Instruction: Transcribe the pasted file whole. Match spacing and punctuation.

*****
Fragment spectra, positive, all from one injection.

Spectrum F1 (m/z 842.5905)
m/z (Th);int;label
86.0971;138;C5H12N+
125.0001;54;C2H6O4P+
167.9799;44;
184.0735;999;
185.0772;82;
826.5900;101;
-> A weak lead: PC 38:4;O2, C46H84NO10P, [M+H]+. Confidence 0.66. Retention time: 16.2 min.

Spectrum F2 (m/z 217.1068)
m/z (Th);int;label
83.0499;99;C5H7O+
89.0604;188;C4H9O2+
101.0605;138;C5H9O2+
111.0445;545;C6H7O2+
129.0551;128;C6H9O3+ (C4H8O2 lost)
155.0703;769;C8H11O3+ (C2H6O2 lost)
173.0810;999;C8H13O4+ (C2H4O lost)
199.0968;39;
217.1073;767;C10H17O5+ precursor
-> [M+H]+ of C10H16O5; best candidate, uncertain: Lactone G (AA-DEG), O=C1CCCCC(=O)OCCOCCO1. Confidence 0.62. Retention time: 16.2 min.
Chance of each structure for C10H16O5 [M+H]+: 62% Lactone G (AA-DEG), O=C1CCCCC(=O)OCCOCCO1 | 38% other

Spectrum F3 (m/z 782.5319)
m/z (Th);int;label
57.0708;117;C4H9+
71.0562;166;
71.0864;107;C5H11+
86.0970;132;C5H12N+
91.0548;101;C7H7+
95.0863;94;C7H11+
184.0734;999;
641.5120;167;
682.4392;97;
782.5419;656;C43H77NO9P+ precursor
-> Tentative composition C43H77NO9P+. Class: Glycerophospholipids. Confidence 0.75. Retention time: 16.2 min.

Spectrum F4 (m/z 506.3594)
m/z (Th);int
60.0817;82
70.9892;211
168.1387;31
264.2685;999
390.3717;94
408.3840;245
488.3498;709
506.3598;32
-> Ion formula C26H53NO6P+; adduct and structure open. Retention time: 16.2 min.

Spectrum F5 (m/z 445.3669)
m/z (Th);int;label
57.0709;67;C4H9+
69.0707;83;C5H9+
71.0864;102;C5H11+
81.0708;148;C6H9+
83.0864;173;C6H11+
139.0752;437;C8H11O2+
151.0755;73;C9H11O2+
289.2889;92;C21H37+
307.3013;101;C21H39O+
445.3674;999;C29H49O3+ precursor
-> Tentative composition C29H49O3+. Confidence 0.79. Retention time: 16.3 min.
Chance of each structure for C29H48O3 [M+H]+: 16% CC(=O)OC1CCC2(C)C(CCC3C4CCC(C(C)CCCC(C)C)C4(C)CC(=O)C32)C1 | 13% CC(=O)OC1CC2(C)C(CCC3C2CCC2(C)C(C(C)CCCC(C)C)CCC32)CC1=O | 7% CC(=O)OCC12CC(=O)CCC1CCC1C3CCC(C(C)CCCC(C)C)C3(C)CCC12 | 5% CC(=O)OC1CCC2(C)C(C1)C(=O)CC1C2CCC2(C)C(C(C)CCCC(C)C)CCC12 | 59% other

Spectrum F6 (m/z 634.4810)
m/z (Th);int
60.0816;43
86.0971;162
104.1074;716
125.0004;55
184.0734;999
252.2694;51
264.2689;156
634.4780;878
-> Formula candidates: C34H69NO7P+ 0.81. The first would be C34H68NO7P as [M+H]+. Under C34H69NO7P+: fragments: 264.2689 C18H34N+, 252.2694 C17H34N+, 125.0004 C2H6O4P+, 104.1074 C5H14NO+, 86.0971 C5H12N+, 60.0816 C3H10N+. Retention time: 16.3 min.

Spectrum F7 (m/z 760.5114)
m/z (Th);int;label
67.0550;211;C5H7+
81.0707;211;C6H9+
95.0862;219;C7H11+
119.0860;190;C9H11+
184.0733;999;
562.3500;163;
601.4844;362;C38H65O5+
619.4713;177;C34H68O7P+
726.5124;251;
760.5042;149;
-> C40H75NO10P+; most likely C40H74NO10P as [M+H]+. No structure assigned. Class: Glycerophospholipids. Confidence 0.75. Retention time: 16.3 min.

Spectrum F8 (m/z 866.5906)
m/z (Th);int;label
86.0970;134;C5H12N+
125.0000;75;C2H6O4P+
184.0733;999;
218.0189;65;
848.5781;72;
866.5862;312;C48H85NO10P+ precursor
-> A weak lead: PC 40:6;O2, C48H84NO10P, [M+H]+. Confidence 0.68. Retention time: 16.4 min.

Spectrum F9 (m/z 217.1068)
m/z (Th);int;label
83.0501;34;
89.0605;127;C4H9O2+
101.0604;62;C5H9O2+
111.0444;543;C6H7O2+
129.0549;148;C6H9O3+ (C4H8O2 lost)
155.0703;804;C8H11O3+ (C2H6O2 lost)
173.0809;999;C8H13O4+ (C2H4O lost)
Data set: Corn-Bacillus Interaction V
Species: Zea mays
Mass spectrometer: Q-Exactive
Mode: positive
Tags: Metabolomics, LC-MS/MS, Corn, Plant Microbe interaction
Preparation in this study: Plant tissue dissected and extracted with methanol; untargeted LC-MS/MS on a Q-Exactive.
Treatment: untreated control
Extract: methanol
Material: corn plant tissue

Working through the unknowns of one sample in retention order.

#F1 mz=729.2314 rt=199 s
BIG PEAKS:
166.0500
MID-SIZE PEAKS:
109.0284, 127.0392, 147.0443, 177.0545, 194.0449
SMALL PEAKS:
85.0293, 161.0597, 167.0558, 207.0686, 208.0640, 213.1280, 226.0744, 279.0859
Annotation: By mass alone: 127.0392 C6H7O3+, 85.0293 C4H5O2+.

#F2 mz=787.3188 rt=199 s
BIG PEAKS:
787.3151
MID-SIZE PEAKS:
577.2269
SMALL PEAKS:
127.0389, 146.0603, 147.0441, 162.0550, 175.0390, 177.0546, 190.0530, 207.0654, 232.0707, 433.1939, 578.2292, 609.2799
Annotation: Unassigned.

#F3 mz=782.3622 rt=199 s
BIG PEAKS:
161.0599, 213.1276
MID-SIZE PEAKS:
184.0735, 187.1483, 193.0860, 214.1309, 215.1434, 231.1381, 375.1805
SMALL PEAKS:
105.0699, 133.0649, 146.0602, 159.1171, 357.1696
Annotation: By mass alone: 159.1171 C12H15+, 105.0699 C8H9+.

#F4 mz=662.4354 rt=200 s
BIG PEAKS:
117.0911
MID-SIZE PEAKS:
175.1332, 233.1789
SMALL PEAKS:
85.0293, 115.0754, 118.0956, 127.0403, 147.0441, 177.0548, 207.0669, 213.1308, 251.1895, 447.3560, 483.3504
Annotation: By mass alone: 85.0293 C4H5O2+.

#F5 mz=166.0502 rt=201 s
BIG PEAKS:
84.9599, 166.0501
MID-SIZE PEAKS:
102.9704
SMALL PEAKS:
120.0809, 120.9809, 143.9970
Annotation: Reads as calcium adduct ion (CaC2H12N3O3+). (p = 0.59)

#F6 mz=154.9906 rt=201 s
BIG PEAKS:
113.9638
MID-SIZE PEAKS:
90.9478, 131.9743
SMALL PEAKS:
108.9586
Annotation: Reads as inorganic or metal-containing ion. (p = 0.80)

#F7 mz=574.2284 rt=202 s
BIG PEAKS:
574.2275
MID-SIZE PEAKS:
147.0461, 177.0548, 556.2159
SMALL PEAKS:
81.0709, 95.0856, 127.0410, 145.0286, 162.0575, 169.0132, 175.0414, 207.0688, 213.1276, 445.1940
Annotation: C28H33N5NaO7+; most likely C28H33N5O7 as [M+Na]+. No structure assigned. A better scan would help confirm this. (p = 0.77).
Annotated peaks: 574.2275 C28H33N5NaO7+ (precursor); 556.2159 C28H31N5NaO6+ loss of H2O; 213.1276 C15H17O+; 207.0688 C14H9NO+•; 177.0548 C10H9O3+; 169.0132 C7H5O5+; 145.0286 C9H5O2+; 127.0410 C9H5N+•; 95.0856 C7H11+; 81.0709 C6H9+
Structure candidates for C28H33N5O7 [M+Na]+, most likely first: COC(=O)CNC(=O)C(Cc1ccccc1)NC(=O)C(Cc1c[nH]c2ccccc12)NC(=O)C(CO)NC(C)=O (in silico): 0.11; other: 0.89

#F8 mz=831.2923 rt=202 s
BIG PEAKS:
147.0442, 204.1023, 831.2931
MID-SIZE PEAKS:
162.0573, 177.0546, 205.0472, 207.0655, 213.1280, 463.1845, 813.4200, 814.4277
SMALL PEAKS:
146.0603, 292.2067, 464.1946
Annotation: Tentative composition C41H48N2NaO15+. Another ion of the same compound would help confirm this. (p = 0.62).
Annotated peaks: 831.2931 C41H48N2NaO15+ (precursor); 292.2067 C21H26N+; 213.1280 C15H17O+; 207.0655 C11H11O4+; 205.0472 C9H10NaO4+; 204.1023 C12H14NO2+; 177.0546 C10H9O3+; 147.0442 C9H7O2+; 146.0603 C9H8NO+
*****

Fragment spectra, positive, all from one injection.

Spectrum F1 (m/z 842.5905)
m/z (Th);int;label
86.0971;138;C5H12N+
125.0001;54;C2H6O4P+
167.9799;44;
184.0735;999;
185.0772;82;
826.5900;101;
-> A weak lead: PC 38:4;O2, C46H84NO10P, [M+H]+. Confidence 0.66. Retention time: 16.2 min.

Spectrum F2 (m/z 217.1068)
m/z (Th);int;label
83.0499;99;C5H7O+
89.0604;188;C4H9O2+
101.0605;138;C5H9O2+
111.0445;545;C6H7O2+
129.0551;128;C6H9O3+ (C4H8O2 lost)
155.0703;769;C8H11O3+ (C2H6O2 lost)
173.0810;999;C8H13O4+ (C2H4O lost)
199.0968;39;
217.1073;767;C10H17O5+ precursor
-> [M+H]+ of C10H16O5; best candidate, uncertain: Lactone G (AA-DEG), O=C1CCCCC(=O)OCCOCCO1. Confidence 0.62. Retention time: 16.2 min.
Chance of each structure for C10H16O5 [M+H]+: 62% Lactone G (AA-DEG), O=C1CCCCC(=O)OCCOCCO1 | 38% other

Spectrum F3 (m/z 782.5319)
m/z (Th);int;label
57.0708;117;C4H9+
71.0562;166;
71.0864;107;C5H11+
86.0970;132;C5H12N+
91.0548;101;C7H7+
95.0863;94;C7H11+
184.0734;999;
641.5120;167;
682.4392;97;
782.5419;656;C43H77NO9P+ precursor
-> Tentative composition C43H77NO9P+. Class: Glycerophospholipids. Confidence 0.75. Retention time: 16.2 min.

Spectrum F4 (m/z 506.3594)
m/z (Th);int
60.0817;82
70.9892;211
168.1387;31
264.2685;999
390.3717;94
408.3840;245
488.3498;709
506.3598;32
-> Ion formula C26H53NO6P+; adduct and structure open. Retention time: 16.2 min.

Spectrum F5 (m/z 445.3669)
m/z (Th);int;label
57.0709;67;C4H9+
69.0707;83;C5H9+
71.0864;102;C5H11+
81.0708;148;C6H9+
83.0864;173;C6H11+
139.0752;437;C8H11O2+
151.0755;73;C9H11O2+
289.2889;92;C21H37+
307.3013;101;C21H39O+
445.3674;999;C29H49O3+ precursor
-> Tentative composition C29H49O3+. Confidence 0.79. Retention time: 16.3 min.
Chance of each structure for C29H48O3 [M+H]+: 16% CC(=O)OC1CCC2(C)C(CCC3C4CCC(C(C)CCCC(C)C)C4(C)CC(=O)C32)C1 | 13% CC(=O)OC1CC2(C)C(CCC3C2CCC2(C)C(C(C)CCCC(C)C)CCC32)CC1=O | 7% CC(=O)OCC12CC(=O)CCC1CCC1C3CCC(C(C)CCCC(C)C)C3(C)CCC12 | 5% CC(=O)OC1CCC2(C)C(C1)C(=O)CC1C2CCC2(C)C(C(C)CCCC(C)C)CCC12 | 59% other

Spectrum F6 (m/z 634.4810)
m/z (Th);int
60.0816;43
86.0971;162
104.1074;716
125.0004;55
184.0734;999
252.2694;51
264.2689;156
634.4780;878
-> Formula candidates: C34H69NO7P+ 0.81. The first would be C34H68NO7P as [M+H]+. Under C34H69NO7P+: fragments: 264.2689 C18H34N+, 252.2694 C17H34N+, 125.0004 C2H6O4P+, 104.1074 C5H14NO+, 86.0971 C5H12N+, 60.0816 C3H10N+. Retention time: 16.3 min.

Spectrum F7 (m/z 760.5114)
m/z (Th);int;label
67.0550;211;C5H7+
81.0707;211;C6H9+
95.0862;219;C7H11+
119.0860;190;C9H11+
184.0733;999;
562.3500;163;
601.4844;362;C38H65O5+
619.4713;177;C34H68O7P+
726.5124;251;
760.5042;149;
-> C40H75NO10P+; most likely C40H74NO10P as [M+H]+. No structure assigned. Class: Glycerophospholipids. Confidence 0.75. Retention time: 16.3 min.

Spectrum F8 (m/z 866.5906)
m/z (Th);int;label
86.0970;134;C5H12N+
125.0000;75;C2H6O4P+
184.0733;999;
218.0189;65;
848.5781;72;
866.5862;312;C48H85NO10P+ precursor
-> A weak lead: PC 40:6;O2, C48H84NO10P, [M+H]+. Confidence 0.68. Retention time: 16.4 min.

Spectrum F9 (m/z 217.1068)
m/z (Th);int;label
83.0501;34;
89.0605;127;C4H9O2+
101.0604;62;C5H9O2+
111.0444;543;C6H7O2+
129.0549;148;C6H9O3+ (C4H8O2 lost)
155.0703;804;C8H11O3+ (C2H6O2 lost)
173.0809;999;C8H13O4+ (C2H4O lost)
Data set: Corn-Bacillus Interaction V
Species: Zea mays
Mass spectrometer: Q-Exactive
Mode: positive
Tags: Metabolomics, LC-MS/MS, Corn, Plant Microbe interaction
Preparation in this study: Plant tissue dissected and extracted with methanol; untargeted LC-MS/MS on a Q-Exactive.
Treatment: untreated control
Extract: methanol
Material: corn plant tissue

Working through the unknowns of one sample in retention order.

#F1 mz=729.2314 rt=199 s
BIG PEAKS:
166.0500
MID-SIZE PEAKS:
109.0284, 127.0392, 147.0443, 177.0545, 194.0449
SMALL PEAKS:
85.0293, 161.0597, 167.0558, 207.0686, 208.0640, 213.1280, 226.0744, 279.0859
Annotation: By mass alone: 127.0392 C6H7O3+, 85.0293 C4H5O2+.

#F2 mz=787.3188 rt=199 s
BIG PEAKS:
787.3151
MID-SIZE PEAKS:
577.2269
SMALL PEAKS:
127.0389, 146.0603, 147.0441, 162.0550, 175.0390, 177.0546, 190.0530, 207.0654, 232.0707, 433.1939, 578.2292, 609.2799
Annotation: Unassigned.

#F3 mz=782.3622 rt=199 s
BIG PEAKS:
161.0599, 213.1276
MID-SIZE PEAKS:
184.0735, 187.1483, 193.0860, 214.1309, 215.1434, 231.1381, 375.1805
SMALL PEAKS:
105.0699, 133.0649, 146.0602, 159.1171, 357.1696
Annotation: By mass alone: 159.1171 C12H15+, 105.0699 C8H9+.

#F4 mz=662.4354 rt=200 s
BIG PEAKS:
117.0911
MID-SIZE PEAKS:
175.1332, 233.1789
SMALL PEAKS:
85.0293, 115.0754, 118.0956, 127.0403, 147.0441, 177.0548, 207.0669, 213.1308, 251.1895, 447.3560, 483.3504
Annotation: By mass alone: 85.0293 C4H5O2+.

#F5 mz=166.0502 rt=201 s
BIG PEAKS:
84.9599, 166.0501
MID-SIZE PEAKS:
102.9704
SMALL PEAKS:
120.0809, 120.9809, 143.9970
Annotation: Reads as calcium adduct ion (CaC2H12N3O3+). (p = 0.59)

#F6 mz=154.9906 rt=201 s
BIG PEAKS:
113.9638
MID-SIZE PEAKS:
90.9478, 131.9743
SMALL PEAKS:
108.9586
Annotation: Reads as inorganic or metal-containing ion. (p = 0.80)

#F7 mz=574.2284 rt=202 s
BIG PEAKS:
574.2275
MID-SIZE PEAKS:
147.0461, 177.0548, 556.2159
SMALL PEAKS:
81.0709, 95.0856, 127.0410, 145.0286, 162.0575, 169.0132, 175.0414, 207.0688, 213.1276, 445.1940
Annotation: C28H33N5NaO7+; most likely C28H33N5O7 as [M+Na]+. No structure assigned. A better scan would help confirm this. (p = 0.77).
Annotated peaks: 574.2275 C28H33N5NaO7+ (precursor); 556.2159 C28H31N5NaO6+ loss of H2O; 213.1276 C15H17O+; 207.0688 C14H9NO+•; 177.0548 C10H9O3+; 169.0132 C7H5O5+; 145.0286 C9H5O2+; 127.0410 C9H5N+•; 95.0856 C7H11+; 81.0709 C6H9+
Structure candidates for C28H33N5O7 [M+Na]+, most likely first: COC(=O)CNC(=O)C(Cc1ccccc1)NC(=O)C(Cc1c[nH]c2ccccc12)NC(=O)C(CO)NC(C)=O (in silico): 0.11; other: 0.89

#F8 mz=831.2923 rt=202 s
BIG PEAKS:
147.0442, 204.1023, 831.2931
MID-SIZE PEAKS:
162.0573, 177.0546, 205.0472, 207.0655, 213.1280, 463.1845, 813.4200, 814.4277
SMALL PEAKS:
146.0603, 292.2067, 464.1946
Annotation: Tentative composition C41H48N2NaO15+. Another ion of the same compound would help confirm this. (p = 0.62).
Annotated peaks: 831.2931 C41H48N2NaO15+ (precursor); 292.2067 C21H26N+; 213.1280 C15H17O+; 207.0655 C11H11O4+; 205.0472 C9H10NaO4+; 204.1023 C12H14NO2+; 177.0546 C10H9O3+; 147.0442 C9H7O2+; 146.0603 C9H8NO+